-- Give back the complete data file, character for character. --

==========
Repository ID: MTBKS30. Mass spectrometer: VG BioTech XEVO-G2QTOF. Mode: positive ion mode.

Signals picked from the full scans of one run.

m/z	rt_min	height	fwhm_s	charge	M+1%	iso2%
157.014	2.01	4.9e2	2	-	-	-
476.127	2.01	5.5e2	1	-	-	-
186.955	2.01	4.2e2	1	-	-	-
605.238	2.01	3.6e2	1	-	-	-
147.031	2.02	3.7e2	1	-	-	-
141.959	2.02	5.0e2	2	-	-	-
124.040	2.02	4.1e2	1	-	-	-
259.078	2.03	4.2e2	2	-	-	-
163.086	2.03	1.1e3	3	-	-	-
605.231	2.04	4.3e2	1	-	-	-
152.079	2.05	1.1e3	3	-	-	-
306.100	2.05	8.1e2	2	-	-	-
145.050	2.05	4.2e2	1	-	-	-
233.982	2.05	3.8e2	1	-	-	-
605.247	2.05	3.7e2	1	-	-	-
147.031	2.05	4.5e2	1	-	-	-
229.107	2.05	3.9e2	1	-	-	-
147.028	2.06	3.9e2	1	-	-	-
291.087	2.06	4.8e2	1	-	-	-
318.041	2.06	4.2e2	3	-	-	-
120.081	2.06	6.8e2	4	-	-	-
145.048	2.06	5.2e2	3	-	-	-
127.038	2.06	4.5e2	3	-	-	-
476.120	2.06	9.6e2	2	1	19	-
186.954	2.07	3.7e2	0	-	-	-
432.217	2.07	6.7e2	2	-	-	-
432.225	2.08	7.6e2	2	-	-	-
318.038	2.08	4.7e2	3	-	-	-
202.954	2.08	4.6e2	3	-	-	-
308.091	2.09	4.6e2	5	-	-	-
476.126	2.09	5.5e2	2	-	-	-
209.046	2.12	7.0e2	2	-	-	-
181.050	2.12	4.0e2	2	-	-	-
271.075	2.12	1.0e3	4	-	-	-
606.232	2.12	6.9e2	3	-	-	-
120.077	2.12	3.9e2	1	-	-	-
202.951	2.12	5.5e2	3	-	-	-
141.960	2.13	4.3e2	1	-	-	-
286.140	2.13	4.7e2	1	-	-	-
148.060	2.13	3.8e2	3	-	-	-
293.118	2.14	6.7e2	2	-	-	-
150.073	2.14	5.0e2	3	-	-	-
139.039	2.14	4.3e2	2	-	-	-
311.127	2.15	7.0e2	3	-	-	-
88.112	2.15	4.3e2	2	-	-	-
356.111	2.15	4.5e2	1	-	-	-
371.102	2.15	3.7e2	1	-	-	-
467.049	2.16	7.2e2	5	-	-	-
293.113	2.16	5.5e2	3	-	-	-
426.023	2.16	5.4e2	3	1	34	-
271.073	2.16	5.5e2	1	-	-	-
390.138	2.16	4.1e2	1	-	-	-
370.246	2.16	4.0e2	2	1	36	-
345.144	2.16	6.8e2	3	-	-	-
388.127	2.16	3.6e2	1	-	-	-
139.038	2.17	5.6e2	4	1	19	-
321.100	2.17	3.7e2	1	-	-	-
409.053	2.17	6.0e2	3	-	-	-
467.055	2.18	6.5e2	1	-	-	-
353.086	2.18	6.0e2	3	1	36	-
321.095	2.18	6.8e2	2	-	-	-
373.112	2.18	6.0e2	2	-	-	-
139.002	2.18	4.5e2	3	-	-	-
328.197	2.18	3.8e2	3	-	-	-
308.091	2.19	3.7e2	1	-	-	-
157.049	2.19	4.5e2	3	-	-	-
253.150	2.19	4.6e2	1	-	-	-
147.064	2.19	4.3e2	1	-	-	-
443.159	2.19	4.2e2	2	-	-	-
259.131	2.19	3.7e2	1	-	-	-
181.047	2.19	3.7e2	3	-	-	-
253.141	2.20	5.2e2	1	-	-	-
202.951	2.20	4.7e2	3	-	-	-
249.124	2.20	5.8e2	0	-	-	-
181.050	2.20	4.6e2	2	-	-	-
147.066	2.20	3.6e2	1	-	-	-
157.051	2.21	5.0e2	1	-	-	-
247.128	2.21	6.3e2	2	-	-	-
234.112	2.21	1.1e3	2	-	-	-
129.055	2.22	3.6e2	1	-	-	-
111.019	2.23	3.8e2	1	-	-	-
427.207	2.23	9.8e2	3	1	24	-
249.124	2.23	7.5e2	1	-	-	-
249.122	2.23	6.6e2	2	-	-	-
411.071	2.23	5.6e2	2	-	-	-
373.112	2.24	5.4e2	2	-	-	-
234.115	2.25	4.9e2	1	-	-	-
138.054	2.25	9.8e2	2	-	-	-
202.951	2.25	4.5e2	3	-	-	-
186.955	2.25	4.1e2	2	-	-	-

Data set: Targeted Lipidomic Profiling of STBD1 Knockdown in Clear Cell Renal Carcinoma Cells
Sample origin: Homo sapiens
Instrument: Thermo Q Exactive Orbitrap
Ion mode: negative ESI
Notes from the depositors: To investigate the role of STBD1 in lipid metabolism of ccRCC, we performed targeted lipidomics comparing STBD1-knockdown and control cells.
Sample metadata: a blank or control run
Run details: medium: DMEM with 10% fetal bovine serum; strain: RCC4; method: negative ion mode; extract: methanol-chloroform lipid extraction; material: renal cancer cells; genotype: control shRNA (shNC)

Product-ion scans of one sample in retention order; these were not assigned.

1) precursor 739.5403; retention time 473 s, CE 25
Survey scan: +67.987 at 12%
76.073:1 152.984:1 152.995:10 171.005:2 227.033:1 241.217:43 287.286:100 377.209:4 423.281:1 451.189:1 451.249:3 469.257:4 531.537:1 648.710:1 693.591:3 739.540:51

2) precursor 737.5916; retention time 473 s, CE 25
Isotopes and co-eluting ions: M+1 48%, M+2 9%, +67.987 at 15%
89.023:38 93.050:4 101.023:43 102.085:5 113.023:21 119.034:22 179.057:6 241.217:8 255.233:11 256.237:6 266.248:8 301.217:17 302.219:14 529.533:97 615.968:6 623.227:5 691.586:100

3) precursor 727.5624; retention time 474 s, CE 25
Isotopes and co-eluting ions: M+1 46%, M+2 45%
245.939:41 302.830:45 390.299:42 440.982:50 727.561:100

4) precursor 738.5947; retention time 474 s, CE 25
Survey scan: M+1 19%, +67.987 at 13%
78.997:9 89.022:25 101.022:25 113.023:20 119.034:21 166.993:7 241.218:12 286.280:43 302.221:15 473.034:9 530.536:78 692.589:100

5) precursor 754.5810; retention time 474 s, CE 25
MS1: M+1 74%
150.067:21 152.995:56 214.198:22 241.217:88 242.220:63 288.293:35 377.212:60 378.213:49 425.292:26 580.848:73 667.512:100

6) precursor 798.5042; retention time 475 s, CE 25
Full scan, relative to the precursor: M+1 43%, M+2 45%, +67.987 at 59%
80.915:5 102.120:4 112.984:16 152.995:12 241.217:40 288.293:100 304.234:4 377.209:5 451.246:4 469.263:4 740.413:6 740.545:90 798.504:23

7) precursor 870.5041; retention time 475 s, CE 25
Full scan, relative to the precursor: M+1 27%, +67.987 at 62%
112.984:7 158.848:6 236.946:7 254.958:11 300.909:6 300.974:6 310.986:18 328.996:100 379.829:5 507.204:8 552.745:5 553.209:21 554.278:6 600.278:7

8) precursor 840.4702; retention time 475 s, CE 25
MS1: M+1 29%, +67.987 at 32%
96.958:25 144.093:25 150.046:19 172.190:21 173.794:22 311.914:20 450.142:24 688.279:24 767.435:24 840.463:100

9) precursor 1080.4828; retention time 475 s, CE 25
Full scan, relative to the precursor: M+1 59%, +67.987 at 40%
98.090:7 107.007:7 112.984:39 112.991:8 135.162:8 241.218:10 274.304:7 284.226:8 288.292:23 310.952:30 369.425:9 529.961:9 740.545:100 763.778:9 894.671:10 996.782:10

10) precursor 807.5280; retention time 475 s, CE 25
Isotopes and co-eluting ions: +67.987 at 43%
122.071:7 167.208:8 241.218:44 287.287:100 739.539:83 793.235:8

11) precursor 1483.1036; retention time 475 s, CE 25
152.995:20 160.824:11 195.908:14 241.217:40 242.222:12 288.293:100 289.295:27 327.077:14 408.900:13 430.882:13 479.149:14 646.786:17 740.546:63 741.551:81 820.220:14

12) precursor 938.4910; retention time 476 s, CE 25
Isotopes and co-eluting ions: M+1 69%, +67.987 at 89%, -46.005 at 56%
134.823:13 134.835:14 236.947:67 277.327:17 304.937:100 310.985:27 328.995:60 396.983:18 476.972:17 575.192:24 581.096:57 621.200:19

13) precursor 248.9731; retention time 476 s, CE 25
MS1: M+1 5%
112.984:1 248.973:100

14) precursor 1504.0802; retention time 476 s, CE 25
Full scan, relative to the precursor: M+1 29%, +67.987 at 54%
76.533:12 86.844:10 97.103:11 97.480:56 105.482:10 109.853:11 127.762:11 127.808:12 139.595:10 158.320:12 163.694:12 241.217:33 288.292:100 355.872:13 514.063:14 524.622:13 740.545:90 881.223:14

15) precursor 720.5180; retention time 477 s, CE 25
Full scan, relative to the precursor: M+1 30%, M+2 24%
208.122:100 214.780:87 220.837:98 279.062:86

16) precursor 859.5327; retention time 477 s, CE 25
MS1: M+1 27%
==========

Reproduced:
Repository ID: MTBKS30. Mass spectrometer: VG BioTech XEVO-G2QTOF. Mode: positive ion mode.

Signals picked from the full scans of one run.

m/z	rt_min	height	fwhm_s	charge	M+1%	iso2%
157.014	2.01	4.9e2	2	-	-	-
476.127	2.01	5.5e2	1	-	-	-
186.955	2.01	4.2e2	1	-	-	-
605.238	2.01	3.6e2	1	-	-	-
147.031	2.02	3.7e2	1	-	-	-
141.959	2.02	5.0e2	2	-	-	-
124.040	2.02	4.1e2	1	-	-	-
259.078	2.03	4.2e2	2	-	-	-
163.086	2.03	1.1e3	3	-	-	-
605.231	2.04	4.3e2	1	-	-	-
152.079	2.05	1.1e3	3	-	-	-
306.100	2.05	8.1e2	2	-	-	-
145.050	2.05	4.2e2	1	-	-	-
233.982	2.05	3.8e2	1	-	-	-
605.247	2.05	3.7e2	1	-	-	-
147.031	2.05	4.5e2	1	-	-	-
229.107	2.05	3.9e2	1	-	-	-
147.028	2.06	3.9e2	1	-	-	-
291.087	2.06	4.8e2	1	-	-	-
318.041	2.06	4.2e2	3	-	-	-
120.081	2.06	6.8e2	4	-	-	-
145.048	2.06	5.2e2	3	-	-	-
127.038	2.06	4.5e2	3	-	-	-
476.120	2.06	9.6e2	2	1	19	-
186.954	2.07	3.7e2	0	-	-	-
432.217	2.07	6.7e2	2	-	-	-
432.225	2.08	7.6e2	2	-	-	-
318.038	2.08	4.7e2	3	-	-	-
202.954	2.08	4.6e2	3	-	-	-
308.091	2.09	4.6e2	5	-	-	-
476.126	2.09	5.5e2	2	-	-	-
209.046	2.12	7.0e2	2	-	-	-
181.050	2.12	4.0e2	2	-	-	-
271.075	2.12	1.0e3	4	-	-	-
606.232	2.12	6.9e2	3	-	-	-
120.077	2.12	3.9e2	1	-	-	-
202.951	2.12	5.5e2	3	-	-	-
141.960	2.13	4.3e2	1	-	-	-
286.140	2.13	4.7e2	1	-	-	-
148.060	2.13	3.8e2	3	-	-	-
293.118	2.14	6.7e2	2	-	-	-
150.073	2.14	5.0e2	3	-	-	-
139.039	2.14	4.3e2	2	-	-	-
311.127	2.15	7.0e2	3	-	-	-
88.112	2.15	4.3e2	2	-	-	-
356.111	2.15	4.5e2	1	-	-	-
371.102	2.15	3.7e2	1	-	-	-
467.049	2.16	7.2e2	5	-	-	-
293.113	2.16	5.5e2	3	-	-	-
426.023	2.16	5.4e2	3	1	34	-
271.073	2.16	5.5e2	1	-	-	-
390.138	2.16	4.1e2	1	-	-	-
370.246	2.16	4.0e2	2	1	36	-
345.144	2.16	6.8e2	3	-	-	-
388.127	2.16	3.6e2	1	-	-	-
139.038	2.17	5.6e2	4	1	19	-
321.100	2.17	3.7e2	1	-	-	-
409.053	2.17	6.0e2	3	-	-	-
467.055	2.18	6.5e2	1	-	-	-
353.086	2.18	6.0e2	3	1	36	-
321.095	2.18	6.8e2	2	-	-	-
373.112	2.18	6.0e2	2	-	-	-
139.002	2.18	4.5e2	3	-	-	-
328.197	2.18	3.8e2	3	-	-	-
308.091	2.19	3.7e2	1	-	-	-
157.049	2.19	4.5e2	3	-	-	-
253.150	2.19	4.6e2	1	-	-	-
147.064	2.19	4.3e2	1	-	-	-
443.159	2.19	4.2e2	2	-	-	-
259.131	2.19	3.7e2	1	-	-	-
181.047	2.19	3.7e2	3	-	-	-
253.141	2.20	5.2e2	1	-	-	-
202.951	2.20	4.7e2	3	-	-	-
249.124	2.20	5.8e2	0	-	-	-
181.050	2.20	4.6e2	2	-	-	-
147.066	2.20	3.6e2	1	-	-	-
157.051	2.21	5.0e2	1	-	-	-
247.128	2.21	6.3e2	2	-	-	-
234.112	2.21	1.1e3	2	-	-	-
129.055	2.22	3.6e2	1	-	-	-
111.019	2.23	3.8e2	1	-	-	-
427.207	2.23	9.8e2	3	1	24	-
249.124	2.23	7.5e2	1	-	-	-
249.122	2.23	6.6e2	2	-	-	-
411.071	2.23	5.6e2	2	-	-	-
373.112	2.24	5.4e2	2	-	-	-
234.115	2.25	4.9e2	1	-	-	-
138.054	2.25	9.8e2	2	-	-	-
202.951	2.25	4.5e2	3	-	-	-
186.955	2.25	4.1e2	2	-	-	-

Data set: Targeted Lipidomic Profiling of STBD1 Knockdown in Clear Cell Renal Carcinoma Cells
Sample origin: Homo sapiens
Instrument: Thermo Q Exactive Orbitrap
Ion mode: negative ESI
Notes from the depositors: To investigate the role of STBD1 in lipid metabolism of ccRCC, we performed targeted lipidomics comparing STBD1-knockdown and control cells.
Sample metadata: a blank or control run
Run details: medium: DMEM with 10% fetal bovine serum; strain: RCC4; method: negative ion mode; extract: methanol-chloroform lipid extraction; material: renal cancer cells; genotype: control shRNA (shNC)

Product-ion scans of one sample in retention order; these were not assigned.

1) precursor 739.5403; retention time 473 s, CE 25
Survey scan: +67.987 at 12%
76.073:1 152.984:1 152.995:10 171.005:2 227.033:1 241.217:43 287.286:100 377.209:4 423.281:1 451.189:1 451.249:3 469.257:4 531.537:1 648.710:1 693.591:3 739.540:51

2) precursor 737.5916; retention time 473 s, CE 25
Isotopes and co-eluting ions: M+1 48%, M+2 9%, +67.987 at 15%
89.023:38 93.050:4 101.023:43 102.085:5 113.023:21 119.034:22 179.057:6 241.217:8 255.233:11 256.237:6 266.248:8 301.217:17 302.219:14 529.533:97 615.968:6 623.227:5 691.586:100

3) precursor 727.5624; retention time 474 s, CE 25
Isotopes and co-eluting ions: M+1 46%, M+2 45%
245.939:41 302.830:45 390.299:42 440.982:50 727.561:100

4) precursor 738.5947; retention time 474 s, CE 25
Survey scan: M+1 19%, +67.987 at 13%
78.997:9 89.022:25 101.022:25 113.023:20 119.034:21 166.993:7 241.218:12 286.280:43 302.221:15 473.034:9 530.536:78 692.589:100

5) precursor 754.5810; retention time 474 s, CE 25
MS1: M+1 74%
150.067:21 152.995:56 214.198:22 241.217:88 242.220:63 288.293:35 377.212:60 378.213:49 425.292:26 580.848:73 667.512:100

6) precursor 798.5042; retention time 475 s, CE 25
Full scan, relative to the precursor: M+1 43%, M+2 45%, +67.987 at 59%
80.915:5 102.120:4 112.984:16 152.995:12 241.217:40 288.293:100 304.234:4 377.209:5 451.246:4 469.263:4 740.413:6 740.545:90 798.504:23

7) precursor 870.5041; retention time 475 s, CE 25
Full scan, relative to the precursor: M+1 27%, +67.987 at 62%
112.984:7 158.848:6 236.946:7 254.958:11 300.909:6 300.974:6 310.986:18 328.996:100 379.829:5 507.204:8 552.745:5 553.209:21 554.278:6 600.278:7

8) precursor 840.4702; retention time 475 s, CE 25
MS1: M+1 29%, +67.987 at 32%
96.958:25 144.093:25 150.046:19 172.190:21 173.794:22 311.914:20 450.142:24 688.279:24 767.435:24 840.463:100

9) precursor 1080.4828; retention time 475 s, CE 25
Full scan, relative to the precursor: M+1 59%, +67.987 at 40%
98.090:7 107.007:7 112.984:39 112.991:8 135.162:8 241.218:10 274.304:7 284.226:8 288.292:23 310.952:30 369.425:9 529.961:9 740.545:100 763.778:9 894.671:10 996.782:10

10) precursor 807.5280; retention time 475 s, CE 25
Isotopes and co-eluting ions: +67.987 at 43%
122.071:7 167.208:8 241.218:44 287.287:100 739.539:83 793.235:8

11) precursor 1483.1036; retention time 475 s, CE 25
152.995:20 160.824:11 195.908:14 241.217:40 242.222:12 288.293:100 289.295:27 327.077:14 408.900:13 430.882:13 479.149:14 646.786:17 740.546:63 741.551:81 820.220:14

12) precursor 938.4910; retention time 476 s, CE 25
Isotopes and co-eluting ions: M+1 69%, +67.987 at 89%, -46.005 at 56%
134.823:13 134.835:14 236.947:67 277.327:17 304.937:100 310.985:27 328.995:60 396.983:18 476.972:17 575.192:24 581.096:57 621.200:19

13) precursor 248.9731; retention time 476 s, CE 25
MS1: M+1 5%
112.984:1 248.973:100

14) precursor 1504.0802; retention time 476 s, CE 25
Full scan, relative to the precursor: M+1 29%, +67.987 at 54%
76.533:12 86.844:10 97.103:11 97.480:56 105.482:10 109.853:11 127.762:11 127.808:12 139.595:10 158.320:12 163.694:12 241.217:33 288.292:100 355.872:13 514.063:14 524.622:13 740.545:90 881.223:14

15) precursor 720.5180; retention time 477 s, CE 25
Full scan, relative to the precursor: M+1 30%, M+2 24%
208.122:100 214.780:87 220.837:98 279.062:86

16) precursor 859.5327; retention time 477 s, CE 25
MS1: M+1 27%